Participation: At 63.0% it only recovered half of where it was in September before the October plunge. Participation for the past two months still heading lower and the trend continues lower REGARDLESS of what November showed.
Full-time versus Part-time jobs: The mix improved in October, but 1) full-time jobs have not snapped back and the recovery is the slowest I have ever seen in reviewing data going back to the Great Depression; and 2) at the pace of recovery even in this more recent 'improved' environment as the pundits style it, it will take 7 years to get back to what are considered normal, non-bubble levels.
A major turn in the employment market? Hardly. AT BEST this was a stemming of the losses, exacerbated by a snap-back from the government shutdown that furloughed over 300K federal workers.
It is not a case, as some made it out to be, of 'how good would it have been if there was no shutdown?' Just look at the 'snap back' numbers: Participation was still LOWER than in September. Jobs creation was less than August and is still struggling.
What was November? It was another month in a slow, stumbling recovery that from time to time sees better months after weaker months, the aggregate being a poor, slow recovery as the full-time jobs recovery graph showed.
As discussed on Thursday and the minimum wage argument, the PROBLEM is not being fixed: the economy is not creating enough quality jobs to satisfy the population. The problem to the problem: there won't be any change in the Administration's policies because it 1) won't change its policies as it believes it can do it where other socialists in the past could not, and 2) it believes it is right regardless of results. Again, the problem won't be fixed as they chase symptoms not the root issues unlike the hero in 'Disclosure.'
So, you are a research assistant for Professor Arthur Friend? A friend?
Michael Douglas post-crisis after 'fixing the problem' in the 1994 tech movie 'Disclosure'.
Dollar: 1.3704 versus 1.3671 versus 1.3589 versus 1.3593 versus 1.3538 versus 1.3592 euro. Lower again versus the euro but managed a modest bounce versus other currencies. You have to again ask: why would the dollar fall if taper is coming? Not making sense unless the economic data is not that strong as the talking heads Friday would have you believe.
Bonds: 2.875% versus 2.875% versus 2.83% versus 2.78% versus 2.78% 10 year. Bonds overall rebounded toward the long end but the 10 year did not recover 2.85%. Still at support and in position to bounce, but why should it if the Fed is going to end the taper and thus stop buying so many bonds?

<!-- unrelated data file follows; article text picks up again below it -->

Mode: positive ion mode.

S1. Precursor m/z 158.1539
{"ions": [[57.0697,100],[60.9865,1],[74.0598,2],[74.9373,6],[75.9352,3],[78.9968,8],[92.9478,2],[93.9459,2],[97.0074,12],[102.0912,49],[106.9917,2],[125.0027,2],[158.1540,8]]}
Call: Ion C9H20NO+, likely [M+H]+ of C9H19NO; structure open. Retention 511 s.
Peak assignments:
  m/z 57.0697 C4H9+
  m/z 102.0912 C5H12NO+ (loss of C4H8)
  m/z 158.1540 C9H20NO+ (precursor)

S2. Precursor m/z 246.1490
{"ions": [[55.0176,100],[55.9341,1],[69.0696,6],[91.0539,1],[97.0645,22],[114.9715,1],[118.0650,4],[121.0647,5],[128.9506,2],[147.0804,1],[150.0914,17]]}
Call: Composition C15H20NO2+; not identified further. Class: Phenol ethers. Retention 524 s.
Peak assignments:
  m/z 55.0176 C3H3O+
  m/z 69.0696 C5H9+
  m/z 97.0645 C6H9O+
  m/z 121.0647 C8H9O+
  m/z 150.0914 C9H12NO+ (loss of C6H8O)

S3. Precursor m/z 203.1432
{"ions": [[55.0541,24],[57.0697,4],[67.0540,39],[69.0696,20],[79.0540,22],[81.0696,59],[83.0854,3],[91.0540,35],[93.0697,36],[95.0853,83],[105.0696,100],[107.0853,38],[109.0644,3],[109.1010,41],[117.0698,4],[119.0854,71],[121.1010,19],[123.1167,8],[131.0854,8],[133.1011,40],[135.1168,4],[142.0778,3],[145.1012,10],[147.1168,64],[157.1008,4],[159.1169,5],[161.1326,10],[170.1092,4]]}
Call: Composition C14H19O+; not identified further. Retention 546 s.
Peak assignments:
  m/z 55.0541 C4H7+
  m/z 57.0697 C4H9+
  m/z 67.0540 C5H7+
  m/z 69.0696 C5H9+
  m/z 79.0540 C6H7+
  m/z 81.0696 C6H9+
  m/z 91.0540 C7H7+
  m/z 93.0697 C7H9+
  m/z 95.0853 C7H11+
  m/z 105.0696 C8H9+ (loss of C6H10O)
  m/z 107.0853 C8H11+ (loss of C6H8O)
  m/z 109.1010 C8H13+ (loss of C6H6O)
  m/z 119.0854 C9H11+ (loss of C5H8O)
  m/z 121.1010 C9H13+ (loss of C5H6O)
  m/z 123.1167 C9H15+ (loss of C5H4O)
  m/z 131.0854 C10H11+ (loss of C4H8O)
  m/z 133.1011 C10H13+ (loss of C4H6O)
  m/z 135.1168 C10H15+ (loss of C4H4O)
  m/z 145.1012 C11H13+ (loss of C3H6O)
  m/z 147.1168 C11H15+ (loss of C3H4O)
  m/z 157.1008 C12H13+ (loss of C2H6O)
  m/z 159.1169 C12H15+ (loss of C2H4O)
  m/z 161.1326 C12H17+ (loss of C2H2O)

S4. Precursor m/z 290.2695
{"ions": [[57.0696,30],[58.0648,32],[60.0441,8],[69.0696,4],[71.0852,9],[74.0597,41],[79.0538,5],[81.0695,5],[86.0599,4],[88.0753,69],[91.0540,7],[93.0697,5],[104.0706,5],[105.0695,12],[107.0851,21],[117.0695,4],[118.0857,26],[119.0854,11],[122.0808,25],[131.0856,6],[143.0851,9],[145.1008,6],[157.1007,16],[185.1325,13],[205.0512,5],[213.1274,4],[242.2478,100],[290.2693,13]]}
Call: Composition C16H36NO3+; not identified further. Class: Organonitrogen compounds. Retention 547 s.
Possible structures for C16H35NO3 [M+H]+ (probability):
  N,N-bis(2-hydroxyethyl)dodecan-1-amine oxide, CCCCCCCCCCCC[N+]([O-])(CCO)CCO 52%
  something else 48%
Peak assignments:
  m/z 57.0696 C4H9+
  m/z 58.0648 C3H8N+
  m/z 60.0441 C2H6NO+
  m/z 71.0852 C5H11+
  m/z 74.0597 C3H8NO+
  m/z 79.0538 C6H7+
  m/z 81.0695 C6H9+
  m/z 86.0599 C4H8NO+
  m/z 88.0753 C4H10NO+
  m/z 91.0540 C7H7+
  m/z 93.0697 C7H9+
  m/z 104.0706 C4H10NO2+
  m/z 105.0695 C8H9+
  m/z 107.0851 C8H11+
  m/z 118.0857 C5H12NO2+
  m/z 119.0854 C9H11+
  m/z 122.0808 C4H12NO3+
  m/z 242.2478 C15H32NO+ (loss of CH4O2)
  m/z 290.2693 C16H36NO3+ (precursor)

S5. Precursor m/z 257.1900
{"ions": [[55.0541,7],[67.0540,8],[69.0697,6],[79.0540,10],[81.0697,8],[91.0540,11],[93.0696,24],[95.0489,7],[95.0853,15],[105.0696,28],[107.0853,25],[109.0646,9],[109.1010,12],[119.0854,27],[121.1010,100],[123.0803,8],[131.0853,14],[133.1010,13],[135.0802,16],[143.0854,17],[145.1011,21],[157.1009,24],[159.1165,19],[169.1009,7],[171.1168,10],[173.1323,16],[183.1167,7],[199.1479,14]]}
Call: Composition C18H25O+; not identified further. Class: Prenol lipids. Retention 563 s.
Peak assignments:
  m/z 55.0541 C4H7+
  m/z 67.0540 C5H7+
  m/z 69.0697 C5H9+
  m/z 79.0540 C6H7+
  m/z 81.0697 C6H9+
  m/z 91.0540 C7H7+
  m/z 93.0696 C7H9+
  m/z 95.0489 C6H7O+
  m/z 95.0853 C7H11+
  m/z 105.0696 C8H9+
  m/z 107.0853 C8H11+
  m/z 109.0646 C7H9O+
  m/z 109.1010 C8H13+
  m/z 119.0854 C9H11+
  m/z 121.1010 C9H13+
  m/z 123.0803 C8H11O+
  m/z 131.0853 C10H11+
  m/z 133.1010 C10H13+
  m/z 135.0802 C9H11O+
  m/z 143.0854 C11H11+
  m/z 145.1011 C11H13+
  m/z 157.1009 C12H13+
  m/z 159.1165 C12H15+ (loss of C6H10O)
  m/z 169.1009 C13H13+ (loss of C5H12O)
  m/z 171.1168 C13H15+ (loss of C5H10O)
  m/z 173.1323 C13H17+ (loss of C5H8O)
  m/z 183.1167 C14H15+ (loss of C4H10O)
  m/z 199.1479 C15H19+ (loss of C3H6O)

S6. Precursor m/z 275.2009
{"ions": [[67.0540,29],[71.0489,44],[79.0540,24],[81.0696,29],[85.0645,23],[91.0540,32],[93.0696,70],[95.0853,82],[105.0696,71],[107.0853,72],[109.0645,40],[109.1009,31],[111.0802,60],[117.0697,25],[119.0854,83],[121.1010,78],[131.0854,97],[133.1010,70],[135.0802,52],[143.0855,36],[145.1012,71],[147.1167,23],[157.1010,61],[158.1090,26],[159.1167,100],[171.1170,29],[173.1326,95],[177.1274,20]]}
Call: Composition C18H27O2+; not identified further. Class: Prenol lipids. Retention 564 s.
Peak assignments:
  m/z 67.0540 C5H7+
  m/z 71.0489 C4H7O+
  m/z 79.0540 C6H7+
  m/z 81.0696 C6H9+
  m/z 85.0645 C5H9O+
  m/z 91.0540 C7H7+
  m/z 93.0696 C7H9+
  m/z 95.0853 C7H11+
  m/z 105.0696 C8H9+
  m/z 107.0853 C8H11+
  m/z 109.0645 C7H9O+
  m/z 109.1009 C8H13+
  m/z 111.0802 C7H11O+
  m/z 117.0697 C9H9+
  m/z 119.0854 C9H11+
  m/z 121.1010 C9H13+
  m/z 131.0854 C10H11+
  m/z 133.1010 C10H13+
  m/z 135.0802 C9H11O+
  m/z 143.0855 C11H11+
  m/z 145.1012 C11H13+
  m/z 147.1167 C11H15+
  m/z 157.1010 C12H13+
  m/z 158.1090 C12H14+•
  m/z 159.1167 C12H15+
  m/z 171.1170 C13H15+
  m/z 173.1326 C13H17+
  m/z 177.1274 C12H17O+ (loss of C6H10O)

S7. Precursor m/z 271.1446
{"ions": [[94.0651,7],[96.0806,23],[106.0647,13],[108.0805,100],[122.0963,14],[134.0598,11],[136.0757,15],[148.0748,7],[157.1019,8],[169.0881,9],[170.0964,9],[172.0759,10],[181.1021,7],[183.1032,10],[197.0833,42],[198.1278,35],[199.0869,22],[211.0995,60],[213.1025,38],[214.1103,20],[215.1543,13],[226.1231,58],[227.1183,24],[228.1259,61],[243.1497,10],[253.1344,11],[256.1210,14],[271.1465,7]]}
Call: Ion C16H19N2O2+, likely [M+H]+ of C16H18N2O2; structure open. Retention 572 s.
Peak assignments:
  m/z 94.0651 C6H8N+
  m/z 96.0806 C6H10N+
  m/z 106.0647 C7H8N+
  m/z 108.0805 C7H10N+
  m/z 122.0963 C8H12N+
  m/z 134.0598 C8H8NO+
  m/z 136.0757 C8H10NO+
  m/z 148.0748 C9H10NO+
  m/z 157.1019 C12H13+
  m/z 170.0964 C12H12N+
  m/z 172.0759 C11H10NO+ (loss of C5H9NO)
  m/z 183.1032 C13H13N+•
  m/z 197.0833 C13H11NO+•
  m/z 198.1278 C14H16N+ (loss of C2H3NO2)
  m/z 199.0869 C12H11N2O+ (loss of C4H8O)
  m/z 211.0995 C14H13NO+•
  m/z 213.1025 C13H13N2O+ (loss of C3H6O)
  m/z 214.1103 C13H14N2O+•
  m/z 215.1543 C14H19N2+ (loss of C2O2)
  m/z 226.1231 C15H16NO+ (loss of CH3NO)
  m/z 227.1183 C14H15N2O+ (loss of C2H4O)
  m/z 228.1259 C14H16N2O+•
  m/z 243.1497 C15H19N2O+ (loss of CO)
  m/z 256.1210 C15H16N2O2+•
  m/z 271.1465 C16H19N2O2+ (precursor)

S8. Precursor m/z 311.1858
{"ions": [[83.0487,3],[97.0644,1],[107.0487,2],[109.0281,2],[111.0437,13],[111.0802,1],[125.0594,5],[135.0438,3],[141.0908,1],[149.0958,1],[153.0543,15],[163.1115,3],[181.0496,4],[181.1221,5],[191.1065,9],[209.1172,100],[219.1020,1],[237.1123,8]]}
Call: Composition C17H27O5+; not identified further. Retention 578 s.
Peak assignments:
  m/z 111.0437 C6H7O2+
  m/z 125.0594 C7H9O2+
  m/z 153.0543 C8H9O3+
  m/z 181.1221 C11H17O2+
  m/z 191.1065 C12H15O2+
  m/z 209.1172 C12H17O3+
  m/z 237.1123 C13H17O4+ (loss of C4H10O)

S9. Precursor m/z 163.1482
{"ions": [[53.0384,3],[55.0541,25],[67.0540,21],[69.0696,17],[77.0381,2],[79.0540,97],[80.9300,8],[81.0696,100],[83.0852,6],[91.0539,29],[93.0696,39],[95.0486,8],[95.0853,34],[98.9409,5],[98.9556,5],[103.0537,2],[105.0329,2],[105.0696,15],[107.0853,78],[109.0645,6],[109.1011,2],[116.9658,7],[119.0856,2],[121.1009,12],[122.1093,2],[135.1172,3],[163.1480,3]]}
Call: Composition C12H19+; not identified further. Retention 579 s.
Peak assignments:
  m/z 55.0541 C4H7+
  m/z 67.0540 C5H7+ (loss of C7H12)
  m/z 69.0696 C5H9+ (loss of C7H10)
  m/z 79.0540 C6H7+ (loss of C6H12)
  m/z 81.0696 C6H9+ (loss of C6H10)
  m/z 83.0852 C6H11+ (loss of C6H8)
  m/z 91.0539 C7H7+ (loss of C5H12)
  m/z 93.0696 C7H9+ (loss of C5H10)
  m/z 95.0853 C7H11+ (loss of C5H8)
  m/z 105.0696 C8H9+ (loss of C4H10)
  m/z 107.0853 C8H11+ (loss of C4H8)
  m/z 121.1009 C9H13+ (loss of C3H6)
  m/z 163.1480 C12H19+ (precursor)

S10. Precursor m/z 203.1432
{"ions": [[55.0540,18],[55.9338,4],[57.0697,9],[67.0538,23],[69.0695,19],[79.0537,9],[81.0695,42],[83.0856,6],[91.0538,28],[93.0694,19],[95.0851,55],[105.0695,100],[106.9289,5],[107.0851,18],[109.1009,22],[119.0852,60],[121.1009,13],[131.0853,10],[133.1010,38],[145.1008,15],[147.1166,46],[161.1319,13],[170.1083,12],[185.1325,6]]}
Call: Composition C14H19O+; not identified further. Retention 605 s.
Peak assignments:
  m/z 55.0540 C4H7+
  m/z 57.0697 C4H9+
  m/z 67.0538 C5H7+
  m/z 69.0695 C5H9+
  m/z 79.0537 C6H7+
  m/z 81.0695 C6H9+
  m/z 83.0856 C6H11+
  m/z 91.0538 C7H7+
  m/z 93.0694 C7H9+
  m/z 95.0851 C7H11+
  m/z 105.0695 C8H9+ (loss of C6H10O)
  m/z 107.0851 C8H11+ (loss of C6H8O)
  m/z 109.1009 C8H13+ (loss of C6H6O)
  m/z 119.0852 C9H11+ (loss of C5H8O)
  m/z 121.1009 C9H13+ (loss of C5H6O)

Oil: 97.70, +0.32. Still hanging at the 50 day EMA after a solid move higher on the week. Still some key resistance.
Gold: 1229.10, -2.80. Another doji at support and still looking as if gold wants to bounce off this support. Why would it bounce higher if the Fed is going to taper and thus protect the dollar somewhat from dilution.
MARKET INTERNALS and STATS
Stats: +29.36 points (+0.73%) to close at 4062.52
Volume: 1.71B (-8.06%)
A/D and Hi/Lo: Advancers led 2.09 to 1
Previous Session: Decliners led 1.18 to 1
New Highs: 178 (+88)
New Lows: 27 (-9)
Stats: +20.06 points (+1.12%) to close at 1805.09
NYSE Volume: 575M (-5.27%)
A/D and Hi/Lo: Advancers led 2.54 to 1
Previous Session: Decliners led 1.95 to 1
New Highs: 147 (+85)
New Lows: 129 (-19)
Stats: +198.69 points (+1.26%) to close at 16020.2
Could be a change in progress as NASDAQ showed less strength than the large cap NYSE indices and more defensive issues such as personal products. That makes this coming week very interesting to see where the big funds chase performance.
NASDAQ: Gapped upside, faded, mounted a recovery, closed lower than the open. That still put NASDAQ at a new post-bear market closing high. Great to see a new high, but it was not an incredibly strong session, not nearly what you would expect or want based upon the purportedly good news and the green all the way around the market.
RUTX: after compressing at the 20 day EMA Tuesday to Thursday with doji, the small caps showed a credible bounce Friday. Credible, solid, but not leadership with a three-quarter percent gain versus 1% gains on the large caps. Up, but a growth area that is following now versus leading.